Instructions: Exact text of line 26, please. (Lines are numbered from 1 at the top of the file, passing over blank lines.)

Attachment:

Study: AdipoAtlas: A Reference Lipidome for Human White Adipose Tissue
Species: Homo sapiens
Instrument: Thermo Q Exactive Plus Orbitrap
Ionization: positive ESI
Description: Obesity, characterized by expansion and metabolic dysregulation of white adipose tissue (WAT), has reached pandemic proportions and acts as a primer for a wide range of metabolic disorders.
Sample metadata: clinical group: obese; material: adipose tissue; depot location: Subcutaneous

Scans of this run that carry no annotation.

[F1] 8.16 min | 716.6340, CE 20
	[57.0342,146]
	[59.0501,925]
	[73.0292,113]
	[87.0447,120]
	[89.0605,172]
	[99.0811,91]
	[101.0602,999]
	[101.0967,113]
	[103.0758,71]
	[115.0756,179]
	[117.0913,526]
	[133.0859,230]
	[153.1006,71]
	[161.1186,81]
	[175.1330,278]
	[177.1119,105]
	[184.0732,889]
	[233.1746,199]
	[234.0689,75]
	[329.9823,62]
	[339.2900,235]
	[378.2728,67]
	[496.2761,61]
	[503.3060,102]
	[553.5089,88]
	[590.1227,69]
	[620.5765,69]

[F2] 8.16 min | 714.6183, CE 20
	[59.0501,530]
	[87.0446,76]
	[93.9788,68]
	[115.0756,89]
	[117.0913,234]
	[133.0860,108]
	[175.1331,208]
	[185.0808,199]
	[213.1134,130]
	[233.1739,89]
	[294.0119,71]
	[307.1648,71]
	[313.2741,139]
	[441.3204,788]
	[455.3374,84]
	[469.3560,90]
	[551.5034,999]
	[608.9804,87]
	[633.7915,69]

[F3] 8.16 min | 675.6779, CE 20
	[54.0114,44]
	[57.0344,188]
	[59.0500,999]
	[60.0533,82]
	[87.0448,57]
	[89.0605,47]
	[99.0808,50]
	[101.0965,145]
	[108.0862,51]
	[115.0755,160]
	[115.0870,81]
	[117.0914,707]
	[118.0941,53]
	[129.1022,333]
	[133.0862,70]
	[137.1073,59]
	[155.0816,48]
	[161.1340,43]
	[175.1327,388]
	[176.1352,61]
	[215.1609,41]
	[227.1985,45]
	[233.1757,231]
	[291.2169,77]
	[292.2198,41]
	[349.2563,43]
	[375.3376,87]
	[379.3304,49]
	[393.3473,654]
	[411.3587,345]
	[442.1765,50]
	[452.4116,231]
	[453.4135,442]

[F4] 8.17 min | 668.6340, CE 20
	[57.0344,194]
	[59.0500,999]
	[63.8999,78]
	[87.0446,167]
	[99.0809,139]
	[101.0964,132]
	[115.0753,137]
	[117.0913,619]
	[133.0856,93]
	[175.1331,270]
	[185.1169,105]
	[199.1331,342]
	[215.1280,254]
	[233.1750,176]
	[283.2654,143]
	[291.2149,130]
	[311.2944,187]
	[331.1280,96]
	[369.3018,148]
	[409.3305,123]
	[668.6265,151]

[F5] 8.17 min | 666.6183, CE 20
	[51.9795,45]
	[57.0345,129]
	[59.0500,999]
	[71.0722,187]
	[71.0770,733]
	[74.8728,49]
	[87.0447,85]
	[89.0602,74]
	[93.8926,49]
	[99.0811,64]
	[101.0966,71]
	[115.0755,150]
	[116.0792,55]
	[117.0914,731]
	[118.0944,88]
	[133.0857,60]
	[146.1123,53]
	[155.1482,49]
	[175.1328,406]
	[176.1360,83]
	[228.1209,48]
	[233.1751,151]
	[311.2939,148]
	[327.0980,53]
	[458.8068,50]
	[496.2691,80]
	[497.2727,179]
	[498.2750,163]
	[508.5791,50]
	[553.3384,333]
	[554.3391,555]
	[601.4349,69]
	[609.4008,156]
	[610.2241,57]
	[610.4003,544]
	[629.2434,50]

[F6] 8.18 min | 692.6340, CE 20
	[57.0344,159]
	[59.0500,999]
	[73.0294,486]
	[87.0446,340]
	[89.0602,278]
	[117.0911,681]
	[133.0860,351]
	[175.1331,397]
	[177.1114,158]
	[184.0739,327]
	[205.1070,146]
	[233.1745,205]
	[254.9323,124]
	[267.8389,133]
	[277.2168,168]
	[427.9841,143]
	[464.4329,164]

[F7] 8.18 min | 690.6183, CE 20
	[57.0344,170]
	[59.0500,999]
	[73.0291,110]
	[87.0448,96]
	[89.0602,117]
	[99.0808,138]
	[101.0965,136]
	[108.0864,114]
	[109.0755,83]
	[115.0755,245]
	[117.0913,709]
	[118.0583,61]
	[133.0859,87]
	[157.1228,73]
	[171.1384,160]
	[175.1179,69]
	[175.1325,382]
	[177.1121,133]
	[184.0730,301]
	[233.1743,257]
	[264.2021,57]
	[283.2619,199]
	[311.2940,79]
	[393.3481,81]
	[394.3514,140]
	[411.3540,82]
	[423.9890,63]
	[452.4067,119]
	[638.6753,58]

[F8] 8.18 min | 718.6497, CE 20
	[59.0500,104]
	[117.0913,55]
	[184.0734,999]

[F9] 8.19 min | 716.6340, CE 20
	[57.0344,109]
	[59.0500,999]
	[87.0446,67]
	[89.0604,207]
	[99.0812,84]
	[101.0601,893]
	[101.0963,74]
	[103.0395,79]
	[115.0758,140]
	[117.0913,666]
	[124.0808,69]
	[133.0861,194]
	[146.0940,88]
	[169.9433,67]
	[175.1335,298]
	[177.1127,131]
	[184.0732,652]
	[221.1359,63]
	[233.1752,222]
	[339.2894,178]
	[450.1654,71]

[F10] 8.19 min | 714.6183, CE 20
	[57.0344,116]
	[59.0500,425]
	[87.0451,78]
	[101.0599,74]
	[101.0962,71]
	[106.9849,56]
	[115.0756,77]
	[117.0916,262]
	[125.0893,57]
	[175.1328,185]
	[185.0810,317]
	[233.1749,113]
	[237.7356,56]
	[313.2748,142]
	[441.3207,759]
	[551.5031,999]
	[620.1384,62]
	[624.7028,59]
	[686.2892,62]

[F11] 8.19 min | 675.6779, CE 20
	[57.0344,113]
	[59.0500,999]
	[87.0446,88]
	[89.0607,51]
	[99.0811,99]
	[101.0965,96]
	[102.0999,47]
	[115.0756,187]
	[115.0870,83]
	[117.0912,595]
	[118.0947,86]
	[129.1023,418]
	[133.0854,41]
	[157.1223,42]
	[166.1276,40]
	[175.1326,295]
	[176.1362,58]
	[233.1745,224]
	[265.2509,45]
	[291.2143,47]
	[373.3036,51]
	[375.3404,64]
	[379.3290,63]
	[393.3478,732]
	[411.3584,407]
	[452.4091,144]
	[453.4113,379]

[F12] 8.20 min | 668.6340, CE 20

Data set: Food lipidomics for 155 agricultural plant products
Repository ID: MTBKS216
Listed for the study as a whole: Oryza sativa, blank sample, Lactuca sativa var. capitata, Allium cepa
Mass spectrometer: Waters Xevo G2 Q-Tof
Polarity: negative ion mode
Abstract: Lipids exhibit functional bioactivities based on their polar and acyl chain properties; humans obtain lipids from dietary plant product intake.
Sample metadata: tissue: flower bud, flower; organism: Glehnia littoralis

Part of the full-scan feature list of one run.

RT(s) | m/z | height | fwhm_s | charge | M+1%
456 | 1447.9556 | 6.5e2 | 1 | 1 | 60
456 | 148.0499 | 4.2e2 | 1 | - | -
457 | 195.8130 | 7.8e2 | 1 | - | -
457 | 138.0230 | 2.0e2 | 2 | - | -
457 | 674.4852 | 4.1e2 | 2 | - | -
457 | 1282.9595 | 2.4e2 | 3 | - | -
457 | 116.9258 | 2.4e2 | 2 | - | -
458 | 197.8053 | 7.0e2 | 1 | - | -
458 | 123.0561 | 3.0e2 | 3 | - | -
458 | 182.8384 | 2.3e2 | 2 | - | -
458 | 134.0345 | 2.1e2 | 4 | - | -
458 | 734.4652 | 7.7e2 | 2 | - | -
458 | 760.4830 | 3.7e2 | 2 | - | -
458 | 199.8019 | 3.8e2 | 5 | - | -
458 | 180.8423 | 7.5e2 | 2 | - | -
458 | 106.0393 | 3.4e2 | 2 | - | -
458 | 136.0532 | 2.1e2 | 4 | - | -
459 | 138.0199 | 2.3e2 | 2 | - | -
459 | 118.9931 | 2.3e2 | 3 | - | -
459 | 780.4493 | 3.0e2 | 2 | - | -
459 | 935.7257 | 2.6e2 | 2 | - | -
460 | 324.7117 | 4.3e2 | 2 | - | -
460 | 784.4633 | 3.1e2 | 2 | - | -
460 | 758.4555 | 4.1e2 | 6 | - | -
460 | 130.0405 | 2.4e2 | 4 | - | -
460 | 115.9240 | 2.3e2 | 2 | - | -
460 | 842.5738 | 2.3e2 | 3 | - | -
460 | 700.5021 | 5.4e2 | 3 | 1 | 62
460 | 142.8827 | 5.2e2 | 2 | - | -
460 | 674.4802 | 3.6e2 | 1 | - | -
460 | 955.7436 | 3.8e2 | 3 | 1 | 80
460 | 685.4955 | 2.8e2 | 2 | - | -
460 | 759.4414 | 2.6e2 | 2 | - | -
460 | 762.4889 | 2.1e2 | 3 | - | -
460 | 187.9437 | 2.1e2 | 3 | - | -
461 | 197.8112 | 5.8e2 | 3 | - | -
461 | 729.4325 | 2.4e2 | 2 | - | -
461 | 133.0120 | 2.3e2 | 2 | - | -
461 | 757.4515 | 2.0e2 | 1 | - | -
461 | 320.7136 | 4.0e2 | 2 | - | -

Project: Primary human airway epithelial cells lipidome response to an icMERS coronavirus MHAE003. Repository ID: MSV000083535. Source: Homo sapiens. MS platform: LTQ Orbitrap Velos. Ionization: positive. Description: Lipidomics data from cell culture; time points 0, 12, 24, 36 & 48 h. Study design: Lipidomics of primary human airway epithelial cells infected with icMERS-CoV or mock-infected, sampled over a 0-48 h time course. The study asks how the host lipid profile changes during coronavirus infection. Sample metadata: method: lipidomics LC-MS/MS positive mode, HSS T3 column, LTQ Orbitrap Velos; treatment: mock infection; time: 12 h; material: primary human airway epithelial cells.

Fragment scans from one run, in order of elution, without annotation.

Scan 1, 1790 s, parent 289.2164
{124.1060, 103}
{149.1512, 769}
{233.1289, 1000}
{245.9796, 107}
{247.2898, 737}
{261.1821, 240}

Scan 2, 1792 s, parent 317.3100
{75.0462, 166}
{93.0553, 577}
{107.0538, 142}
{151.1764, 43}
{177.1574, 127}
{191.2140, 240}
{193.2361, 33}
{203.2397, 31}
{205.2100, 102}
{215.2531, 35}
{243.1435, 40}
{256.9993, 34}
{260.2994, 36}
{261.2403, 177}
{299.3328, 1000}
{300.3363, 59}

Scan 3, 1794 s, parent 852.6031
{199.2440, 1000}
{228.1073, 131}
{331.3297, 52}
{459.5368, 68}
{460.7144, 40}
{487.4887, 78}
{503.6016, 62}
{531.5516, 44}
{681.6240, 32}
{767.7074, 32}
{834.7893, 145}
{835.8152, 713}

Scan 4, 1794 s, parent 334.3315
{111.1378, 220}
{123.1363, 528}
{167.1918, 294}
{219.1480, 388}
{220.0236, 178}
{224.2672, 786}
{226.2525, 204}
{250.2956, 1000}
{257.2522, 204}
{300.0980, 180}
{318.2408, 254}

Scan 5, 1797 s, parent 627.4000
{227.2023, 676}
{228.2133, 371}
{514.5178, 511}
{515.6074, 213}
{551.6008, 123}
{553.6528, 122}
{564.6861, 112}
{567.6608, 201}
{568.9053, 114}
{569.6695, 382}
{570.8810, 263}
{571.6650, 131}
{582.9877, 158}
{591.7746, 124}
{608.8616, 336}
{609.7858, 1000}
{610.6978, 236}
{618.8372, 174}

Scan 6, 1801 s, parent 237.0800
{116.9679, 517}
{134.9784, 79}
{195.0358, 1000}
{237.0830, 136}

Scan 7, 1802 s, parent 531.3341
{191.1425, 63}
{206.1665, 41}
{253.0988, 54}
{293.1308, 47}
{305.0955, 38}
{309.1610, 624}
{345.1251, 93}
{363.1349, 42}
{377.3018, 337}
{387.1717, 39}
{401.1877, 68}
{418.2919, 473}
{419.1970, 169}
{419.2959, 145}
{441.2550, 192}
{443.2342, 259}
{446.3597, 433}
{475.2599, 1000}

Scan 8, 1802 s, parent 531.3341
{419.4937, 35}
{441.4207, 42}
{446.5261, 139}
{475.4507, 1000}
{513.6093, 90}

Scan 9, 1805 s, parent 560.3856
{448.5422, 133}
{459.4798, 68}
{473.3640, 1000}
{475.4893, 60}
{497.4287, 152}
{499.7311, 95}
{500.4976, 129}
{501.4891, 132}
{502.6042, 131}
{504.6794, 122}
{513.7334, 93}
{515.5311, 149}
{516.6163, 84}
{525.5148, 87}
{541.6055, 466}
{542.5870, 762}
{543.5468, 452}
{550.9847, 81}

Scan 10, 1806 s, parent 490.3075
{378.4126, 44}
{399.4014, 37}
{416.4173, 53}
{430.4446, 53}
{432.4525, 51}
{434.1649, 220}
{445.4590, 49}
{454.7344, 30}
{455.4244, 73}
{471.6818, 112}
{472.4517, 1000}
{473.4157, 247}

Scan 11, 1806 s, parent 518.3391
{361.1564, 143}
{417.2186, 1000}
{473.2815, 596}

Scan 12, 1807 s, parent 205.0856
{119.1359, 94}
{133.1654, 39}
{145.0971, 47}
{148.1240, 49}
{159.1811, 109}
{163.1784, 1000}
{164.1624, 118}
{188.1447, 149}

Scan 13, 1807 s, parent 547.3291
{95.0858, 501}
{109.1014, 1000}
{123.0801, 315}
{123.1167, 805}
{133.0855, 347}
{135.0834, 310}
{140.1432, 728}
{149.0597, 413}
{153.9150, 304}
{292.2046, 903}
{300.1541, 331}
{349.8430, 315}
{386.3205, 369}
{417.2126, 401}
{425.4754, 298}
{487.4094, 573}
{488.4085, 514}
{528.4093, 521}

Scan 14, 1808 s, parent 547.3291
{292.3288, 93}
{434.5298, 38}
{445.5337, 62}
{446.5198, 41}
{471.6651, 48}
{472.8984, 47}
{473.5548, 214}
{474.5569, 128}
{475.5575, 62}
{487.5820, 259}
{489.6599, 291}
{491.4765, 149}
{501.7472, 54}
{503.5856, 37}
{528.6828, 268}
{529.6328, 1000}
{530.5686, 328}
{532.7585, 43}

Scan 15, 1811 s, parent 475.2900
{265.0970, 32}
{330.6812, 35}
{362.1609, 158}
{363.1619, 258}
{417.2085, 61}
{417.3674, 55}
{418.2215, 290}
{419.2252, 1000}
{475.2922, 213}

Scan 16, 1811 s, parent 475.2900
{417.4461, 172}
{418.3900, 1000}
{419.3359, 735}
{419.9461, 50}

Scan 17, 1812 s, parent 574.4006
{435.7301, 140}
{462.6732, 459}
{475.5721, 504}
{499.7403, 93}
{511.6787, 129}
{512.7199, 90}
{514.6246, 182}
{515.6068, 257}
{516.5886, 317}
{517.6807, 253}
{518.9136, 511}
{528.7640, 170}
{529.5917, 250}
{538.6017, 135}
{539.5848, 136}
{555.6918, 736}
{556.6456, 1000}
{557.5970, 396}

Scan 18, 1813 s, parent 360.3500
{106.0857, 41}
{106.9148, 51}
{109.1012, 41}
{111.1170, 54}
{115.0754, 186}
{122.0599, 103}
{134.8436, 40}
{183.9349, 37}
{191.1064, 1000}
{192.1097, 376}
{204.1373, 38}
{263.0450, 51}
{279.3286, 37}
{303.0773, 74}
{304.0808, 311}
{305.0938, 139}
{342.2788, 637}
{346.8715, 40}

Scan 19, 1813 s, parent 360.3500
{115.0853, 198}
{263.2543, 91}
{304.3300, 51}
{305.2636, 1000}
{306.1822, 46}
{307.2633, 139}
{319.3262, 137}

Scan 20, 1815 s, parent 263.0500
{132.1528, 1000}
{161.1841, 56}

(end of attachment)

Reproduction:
	[233.1746,199]